The United States Supreme Court has held that the Fourteenth Amendment mandates that the prosecution disclose to the defense any evidence favorable to the defendant if such evidence is material to his guilt or punishment. Brady v. Maryland, 373 U.S. 83, 83 S.Ct. 1194, 9 L.Ed.2d 215
The witness in question, Ernest Martin, Sr., testified at the hearing on the motion for new trial. He testified that he was in his apartment when he heard a shot. He looked out of the window and saw his neighbor, Alvin Hite. In answer to Mr. Martin's inquiry, Mr. Hite said "somebody's trying to break into Tina's house." Mr. Martin testified that he heard two more shots and saw two men, one limping, running through the breezeway. Mr. Hite told Mr. Martin that one of the men was shot.
Both Alvin Hite and Ernest Martin were questioned by police. However, only Mr. Hite testified at trial. The defendant contends that the description of the two men who were seen running from the crime scene differed significantly from his on physical appearance or that of his brother and therefore supports his theory that two other men committed the crime but ran away just before he and his brother arrived.
Mr. Martin described the two men he saw as being teenagers, one tall and light skinned, one short and dark-skinned. This was not an accurate description of the defendants. However, Mr. Martin admitted that it was dark and that his vision is poor.
When questioned about what he actually told police during the preliminary investigation, Mr. Martin was unsure of what questions where asked or how much of a description he gave to police officers. The police report of that interview was read into the record. There is nothing in that report which is exculpatory for the defendant. There was also a statement that the district attorney's office made several unsuccessful attempts to locate Mr. Martin prior to trial.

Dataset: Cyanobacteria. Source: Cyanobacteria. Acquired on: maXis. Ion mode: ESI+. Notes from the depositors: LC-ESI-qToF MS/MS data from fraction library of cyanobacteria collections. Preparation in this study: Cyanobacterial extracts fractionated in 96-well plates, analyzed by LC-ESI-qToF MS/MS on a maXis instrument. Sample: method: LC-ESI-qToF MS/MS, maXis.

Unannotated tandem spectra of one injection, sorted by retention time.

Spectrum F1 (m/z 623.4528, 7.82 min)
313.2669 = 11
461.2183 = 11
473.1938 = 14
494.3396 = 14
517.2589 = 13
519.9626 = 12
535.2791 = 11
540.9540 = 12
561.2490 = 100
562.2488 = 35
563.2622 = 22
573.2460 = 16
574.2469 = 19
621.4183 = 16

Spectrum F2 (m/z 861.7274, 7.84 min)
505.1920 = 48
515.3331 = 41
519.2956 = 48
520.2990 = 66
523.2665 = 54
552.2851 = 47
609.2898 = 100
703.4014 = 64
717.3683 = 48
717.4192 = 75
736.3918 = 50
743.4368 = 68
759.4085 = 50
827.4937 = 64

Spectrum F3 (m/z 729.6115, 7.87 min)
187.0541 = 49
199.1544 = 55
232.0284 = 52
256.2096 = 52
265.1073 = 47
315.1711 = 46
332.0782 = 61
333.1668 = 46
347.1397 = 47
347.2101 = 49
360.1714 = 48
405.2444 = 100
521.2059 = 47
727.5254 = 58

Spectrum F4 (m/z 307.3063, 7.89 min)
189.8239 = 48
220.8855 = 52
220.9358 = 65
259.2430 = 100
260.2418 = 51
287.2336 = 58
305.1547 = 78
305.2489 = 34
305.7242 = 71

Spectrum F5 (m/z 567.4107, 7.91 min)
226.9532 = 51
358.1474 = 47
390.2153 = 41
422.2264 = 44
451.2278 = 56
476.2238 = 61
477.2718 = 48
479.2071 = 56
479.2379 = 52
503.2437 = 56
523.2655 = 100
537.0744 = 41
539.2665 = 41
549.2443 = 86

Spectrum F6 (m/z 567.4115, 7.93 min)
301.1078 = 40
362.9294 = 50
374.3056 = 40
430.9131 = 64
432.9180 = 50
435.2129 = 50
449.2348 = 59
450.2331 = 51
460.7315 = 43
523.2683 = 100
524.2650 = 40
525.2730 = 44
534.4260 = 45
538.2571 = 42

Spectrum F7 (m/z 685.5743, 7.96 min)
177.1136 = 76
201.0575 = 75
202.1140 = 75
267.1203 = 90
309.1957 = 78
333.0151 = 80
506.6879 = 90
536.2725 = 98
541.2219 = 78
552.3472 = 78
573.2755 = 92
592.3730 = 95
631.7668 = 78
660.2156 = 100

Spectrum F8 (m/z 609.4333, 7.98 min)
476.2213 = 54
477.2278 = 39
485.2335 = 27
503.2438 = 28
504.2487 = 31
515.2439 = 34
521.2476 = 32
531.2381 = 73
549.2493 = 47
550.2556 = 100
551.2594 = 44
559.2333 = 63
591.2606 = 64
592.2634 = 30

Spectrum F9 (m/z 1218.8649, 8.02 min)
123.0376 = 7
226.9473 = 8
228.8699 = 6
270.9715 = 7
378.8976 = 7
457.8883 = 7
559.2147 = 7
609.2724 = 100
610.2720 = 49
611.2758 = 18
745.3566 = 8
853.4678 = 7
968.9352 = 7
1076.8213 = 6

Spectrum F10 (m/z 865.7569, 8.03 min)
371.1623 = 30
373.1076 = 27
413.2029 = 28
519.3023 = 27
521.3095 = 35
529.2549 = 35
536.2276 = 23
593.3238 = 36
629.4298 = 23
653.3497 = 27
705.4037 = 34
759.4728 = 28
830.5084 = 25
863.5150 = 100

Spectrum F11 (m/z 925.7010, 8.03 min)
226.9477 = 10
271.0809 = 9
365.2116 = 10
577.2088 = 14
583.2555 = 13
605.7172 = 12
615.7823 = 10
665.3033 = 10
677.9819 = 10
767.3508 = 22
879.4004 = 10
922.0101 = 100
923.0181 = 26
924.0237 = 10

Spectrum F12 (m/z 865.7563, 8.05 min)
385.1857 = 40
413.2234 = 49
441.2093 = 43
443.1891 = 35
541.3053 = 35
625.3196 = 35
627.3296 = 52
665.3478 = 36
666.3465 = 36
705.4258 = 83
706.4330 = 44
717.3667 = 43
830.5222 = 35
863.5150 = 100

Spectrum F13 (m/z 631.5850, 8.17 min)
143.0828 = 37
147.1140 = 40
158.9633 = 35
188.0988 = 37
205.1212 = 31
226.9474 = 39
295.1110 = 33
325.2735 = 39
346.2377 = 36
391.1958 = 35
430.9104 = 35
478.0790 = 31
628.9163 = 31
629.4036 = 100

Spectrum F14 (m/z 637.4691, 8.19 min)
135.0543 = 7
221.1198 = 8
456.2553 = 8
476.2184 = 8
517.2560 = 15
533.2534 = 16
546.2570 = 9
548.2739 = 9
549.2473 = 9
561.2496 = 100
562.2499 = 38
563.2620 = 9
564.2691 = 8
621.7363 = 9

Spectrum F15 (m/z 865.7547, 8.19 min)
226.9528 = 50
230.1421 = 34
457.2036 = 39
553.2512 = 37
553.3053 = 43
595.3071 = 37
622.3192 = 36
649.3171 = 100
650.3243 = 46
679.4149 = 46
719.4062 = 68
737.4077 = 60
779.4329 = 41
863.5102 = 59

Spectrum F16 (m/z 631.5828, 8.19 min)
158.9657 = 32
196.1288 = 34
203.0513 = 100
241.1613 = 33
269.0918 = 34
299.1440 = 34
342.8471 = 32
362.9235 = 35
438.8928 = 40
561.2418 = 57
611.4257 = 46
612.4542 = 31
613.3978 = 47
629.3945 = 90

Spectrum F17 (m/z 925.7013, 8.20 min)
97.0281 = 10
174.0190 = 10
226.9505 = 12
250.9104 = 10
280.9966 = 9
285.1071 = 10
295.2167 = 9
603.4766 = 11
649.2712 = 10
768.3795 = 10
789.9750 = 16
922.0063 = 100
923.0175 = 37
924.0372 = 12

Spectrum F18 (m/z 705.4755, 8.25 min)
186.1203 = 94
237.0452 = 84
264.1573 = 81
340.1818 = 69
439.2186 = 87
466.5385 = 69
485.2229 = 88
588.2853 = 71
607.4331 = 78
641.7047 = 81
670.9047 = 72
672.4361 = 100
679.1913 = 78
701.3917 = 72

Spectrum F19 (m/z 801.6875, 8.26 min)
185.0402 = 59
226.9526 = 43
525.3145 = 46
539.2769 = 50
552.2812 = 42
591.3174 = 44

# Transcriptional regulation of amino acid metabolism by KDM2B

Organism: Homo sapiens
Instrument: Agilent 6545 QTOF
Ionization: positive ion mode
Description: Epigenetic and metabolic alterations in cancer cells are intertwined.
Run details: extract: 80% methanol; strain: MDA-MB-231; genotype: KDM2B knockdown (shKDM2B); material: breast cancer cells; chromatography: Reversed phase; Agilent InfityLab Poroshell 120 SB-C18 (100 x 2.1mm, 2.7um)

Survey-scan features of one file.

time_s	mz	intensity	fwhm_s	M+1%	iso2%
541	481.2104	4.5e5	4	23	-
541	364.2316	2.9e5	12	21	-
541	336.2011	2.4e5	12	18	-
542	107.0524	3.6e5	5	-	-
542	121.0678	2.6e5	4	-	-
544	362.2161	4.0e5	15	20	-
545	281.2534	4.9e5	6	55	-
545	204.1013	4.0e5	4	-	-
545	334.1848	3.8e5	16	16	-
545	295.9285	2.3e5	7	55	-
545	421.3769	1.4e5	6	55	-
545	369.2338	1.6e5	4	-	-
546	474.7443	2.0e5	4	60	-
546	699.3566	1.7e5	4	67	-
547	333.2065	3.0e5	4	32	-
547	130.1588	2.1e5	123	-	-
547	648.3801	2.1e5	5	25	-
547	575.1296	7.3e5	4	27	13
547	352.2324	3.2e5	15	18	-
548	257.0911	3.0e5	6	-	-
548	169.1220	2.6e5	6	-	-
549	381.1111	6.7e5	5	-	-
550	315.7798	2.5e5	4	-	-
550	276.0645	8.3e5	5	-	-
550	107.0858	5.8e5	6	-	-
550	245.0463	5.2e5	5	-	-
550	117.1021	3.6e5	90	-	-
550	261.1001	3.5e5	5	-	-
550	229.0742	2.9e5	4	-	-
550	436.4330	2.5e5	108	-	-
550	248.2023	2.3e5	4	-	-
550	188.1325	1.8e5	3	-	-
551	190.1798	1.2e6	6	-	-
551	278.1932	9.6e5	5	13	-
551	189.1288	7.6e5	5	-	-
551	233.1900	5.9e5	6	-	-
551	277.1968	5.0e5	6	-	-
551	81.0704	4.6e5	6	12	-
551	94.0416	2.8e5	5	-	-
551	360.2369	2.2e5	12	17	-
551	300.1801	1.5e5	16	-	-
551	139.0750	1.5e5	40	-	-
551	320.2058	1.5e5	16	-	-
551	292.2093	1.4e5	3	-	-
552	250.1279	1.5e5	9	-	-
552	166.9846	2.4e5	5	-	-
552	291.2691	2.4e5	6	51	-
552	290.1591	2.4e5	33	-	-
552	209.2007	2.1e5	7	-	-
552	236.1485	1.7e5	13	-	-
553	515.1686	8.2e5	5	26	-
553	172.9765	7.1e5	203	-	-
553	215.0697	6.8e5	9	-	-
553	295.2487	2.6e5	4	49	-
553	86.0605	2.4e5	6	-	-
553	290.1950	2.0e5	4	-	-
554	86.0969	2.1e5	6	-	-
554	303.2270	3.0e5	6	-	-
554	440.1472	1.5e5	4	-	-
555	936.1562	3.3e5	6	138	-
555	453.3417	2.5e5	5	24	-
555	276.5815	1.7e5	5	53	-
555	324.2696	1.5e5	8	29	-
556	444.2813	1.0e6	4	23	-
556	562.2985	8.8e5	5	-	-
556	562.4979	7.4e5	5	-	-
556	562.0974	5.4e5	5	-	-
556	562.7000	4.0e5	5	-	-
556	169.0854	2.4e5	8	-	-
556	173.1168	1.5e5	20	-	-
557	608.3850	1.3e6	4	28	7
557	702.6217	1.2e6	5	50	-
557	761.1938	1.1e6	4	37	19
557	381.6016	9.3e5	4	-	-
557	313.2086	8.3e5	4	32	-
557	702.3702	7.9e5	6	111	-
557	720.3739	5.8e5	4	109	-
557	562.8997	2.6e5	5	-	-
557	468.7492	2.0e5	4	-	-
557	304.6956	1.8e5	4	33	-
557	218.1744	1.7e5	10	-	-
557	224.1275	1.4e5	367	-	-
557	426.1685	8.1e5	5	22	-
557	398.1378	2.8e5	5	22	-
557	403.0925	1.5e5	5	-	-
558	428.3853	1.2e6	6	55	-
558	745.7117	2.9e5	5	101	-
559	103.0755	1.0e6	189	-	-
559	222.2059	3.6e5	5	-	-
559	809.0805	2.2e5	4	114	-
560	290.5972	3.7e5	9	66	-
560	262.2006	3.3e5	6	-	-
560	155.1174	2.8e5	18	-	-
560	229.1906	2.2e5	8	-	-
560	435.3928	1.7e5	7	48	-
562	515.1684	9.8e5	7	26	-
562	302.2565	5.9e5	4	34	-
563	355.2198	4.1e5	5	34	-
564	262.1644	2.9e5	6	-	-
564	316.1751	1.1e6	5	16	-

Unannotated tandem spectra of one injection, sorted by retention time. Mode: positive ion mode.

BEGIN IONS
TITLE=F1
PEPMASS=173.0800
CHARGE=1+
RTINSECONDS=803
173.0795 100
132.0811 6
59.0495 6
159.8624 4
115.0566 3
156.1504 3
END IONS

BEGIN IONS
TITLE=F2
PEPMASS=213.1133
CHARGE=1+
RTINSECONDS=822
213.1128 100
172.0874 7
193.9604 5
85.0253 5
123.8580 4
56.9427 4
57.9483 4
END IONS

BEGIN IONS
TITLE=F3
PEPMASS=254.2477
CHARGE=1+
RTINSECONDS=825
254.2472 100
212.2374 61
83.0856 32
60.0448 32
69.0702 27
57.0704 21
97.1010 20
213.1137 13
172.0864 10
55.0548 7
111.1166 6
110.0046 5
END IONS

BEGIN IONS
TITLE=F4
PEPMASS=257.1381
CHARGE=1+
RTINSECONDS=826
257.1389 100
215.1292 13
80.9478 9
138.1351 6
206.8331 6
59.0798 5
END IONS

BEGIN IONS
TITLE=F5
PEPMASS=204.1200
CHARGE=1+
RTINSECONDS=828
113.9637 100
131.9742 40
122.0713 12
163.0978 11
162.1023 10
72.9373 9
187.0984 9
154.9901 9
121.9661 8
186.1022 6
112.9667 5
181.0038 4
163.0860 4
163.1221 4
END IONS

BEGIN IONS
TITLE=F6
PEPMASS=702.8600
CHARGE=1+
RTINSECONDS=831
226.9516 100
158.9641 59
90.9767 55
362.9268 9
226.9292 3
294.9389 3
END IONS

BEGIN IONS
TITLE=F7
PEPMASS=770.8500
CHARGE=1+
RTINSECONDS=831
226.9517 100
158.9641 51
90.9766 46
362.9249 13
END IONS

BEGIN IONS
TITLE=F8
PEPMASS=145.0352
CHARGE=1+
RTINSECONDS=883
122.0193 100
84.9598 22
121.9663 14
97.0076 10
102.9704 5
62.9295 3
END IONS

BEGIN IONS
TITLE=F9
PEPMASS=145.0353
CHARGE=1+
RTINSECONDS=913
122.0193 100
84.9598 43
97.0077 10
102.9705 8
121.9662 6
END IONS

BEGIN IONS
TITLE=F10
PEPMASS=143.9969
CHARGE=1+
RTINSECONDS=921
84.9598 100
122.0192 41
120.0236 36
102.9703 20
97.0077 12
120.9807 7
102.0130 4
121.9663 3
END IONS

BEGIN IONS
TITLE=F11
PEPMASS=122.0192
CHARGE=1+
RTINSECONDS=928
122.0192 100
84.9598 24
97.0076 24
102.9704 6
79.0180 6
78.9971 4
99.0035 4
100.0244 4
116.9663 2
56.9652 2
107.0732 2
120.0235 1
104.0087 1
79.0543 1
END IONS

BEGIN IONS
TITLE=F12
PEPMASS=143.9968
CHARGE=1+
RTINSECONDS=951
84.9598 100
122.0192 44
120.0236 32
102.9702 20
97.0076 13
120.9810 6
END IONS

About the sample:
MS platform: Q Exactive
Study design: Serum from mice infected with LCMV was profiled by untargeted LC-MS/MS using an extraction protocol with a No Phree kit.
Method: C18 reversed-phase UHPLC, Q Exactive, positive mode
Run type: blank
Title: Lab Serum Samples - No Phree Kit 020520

It therefore appears that the State had no exculpatory information at trial. Further, in view of Mr. Martin's testimony at the hearing on the motion for new trial it does not appear that a miscarriage of justice occurred.
This assignment is without merit.
The defendant alleges that the trial court erred in denying his motion for change of venue. The defendant filed a motion for a change of venue alleging that, because "the crime charged is a brutal homicide of children and the newspapers and television have created such sensational accounts about the killings that the public is outraged to the extent of not being a source of fair and impartial jurors".
C.Cr.P. art. 622 provides:
Recently the Supreme Court decided State v. Wilson, 467 So.2d 503 (La.1985), cert. den. Wilson v. Louisiana, ___ U.S. ___ 106 S.Ct. 281, 88 L.Ed.2d 246 (1985) which incorporates Art. 622 and the factors in Bell in a full discussion of the change of venue concept. In part, that discussion reads as follows:
In brief the defendant urges that the publicity surrounding the case and the depiction of the defendants as fugitives from justice warranted a change of venue. The trial judge denied the motion during trial, after voir dire had been completed.
Potential jurors were questioned by both defense lawyers and the district attorney on the issue of publicity. One juror, Ms. White, admitted that she had read accounts of the crime. She was then questioned out of the presence of the other potential jurors and dismissed for cause. Two other jurors admitted that they heard press accounts of the crime but denied that the knowledge would affect their judgment.
The defendant argues that some of the thirty-three jurors who were dismissed for cause because of their opposition to the death penalty chose not to serve because they would prefer not to admit their bias brought about by the publicity. Even if there were any way to factually support this contention, it would have no bearing on the issue of whether this defendant obtained a fair and impartial jury since those jurors did not serve.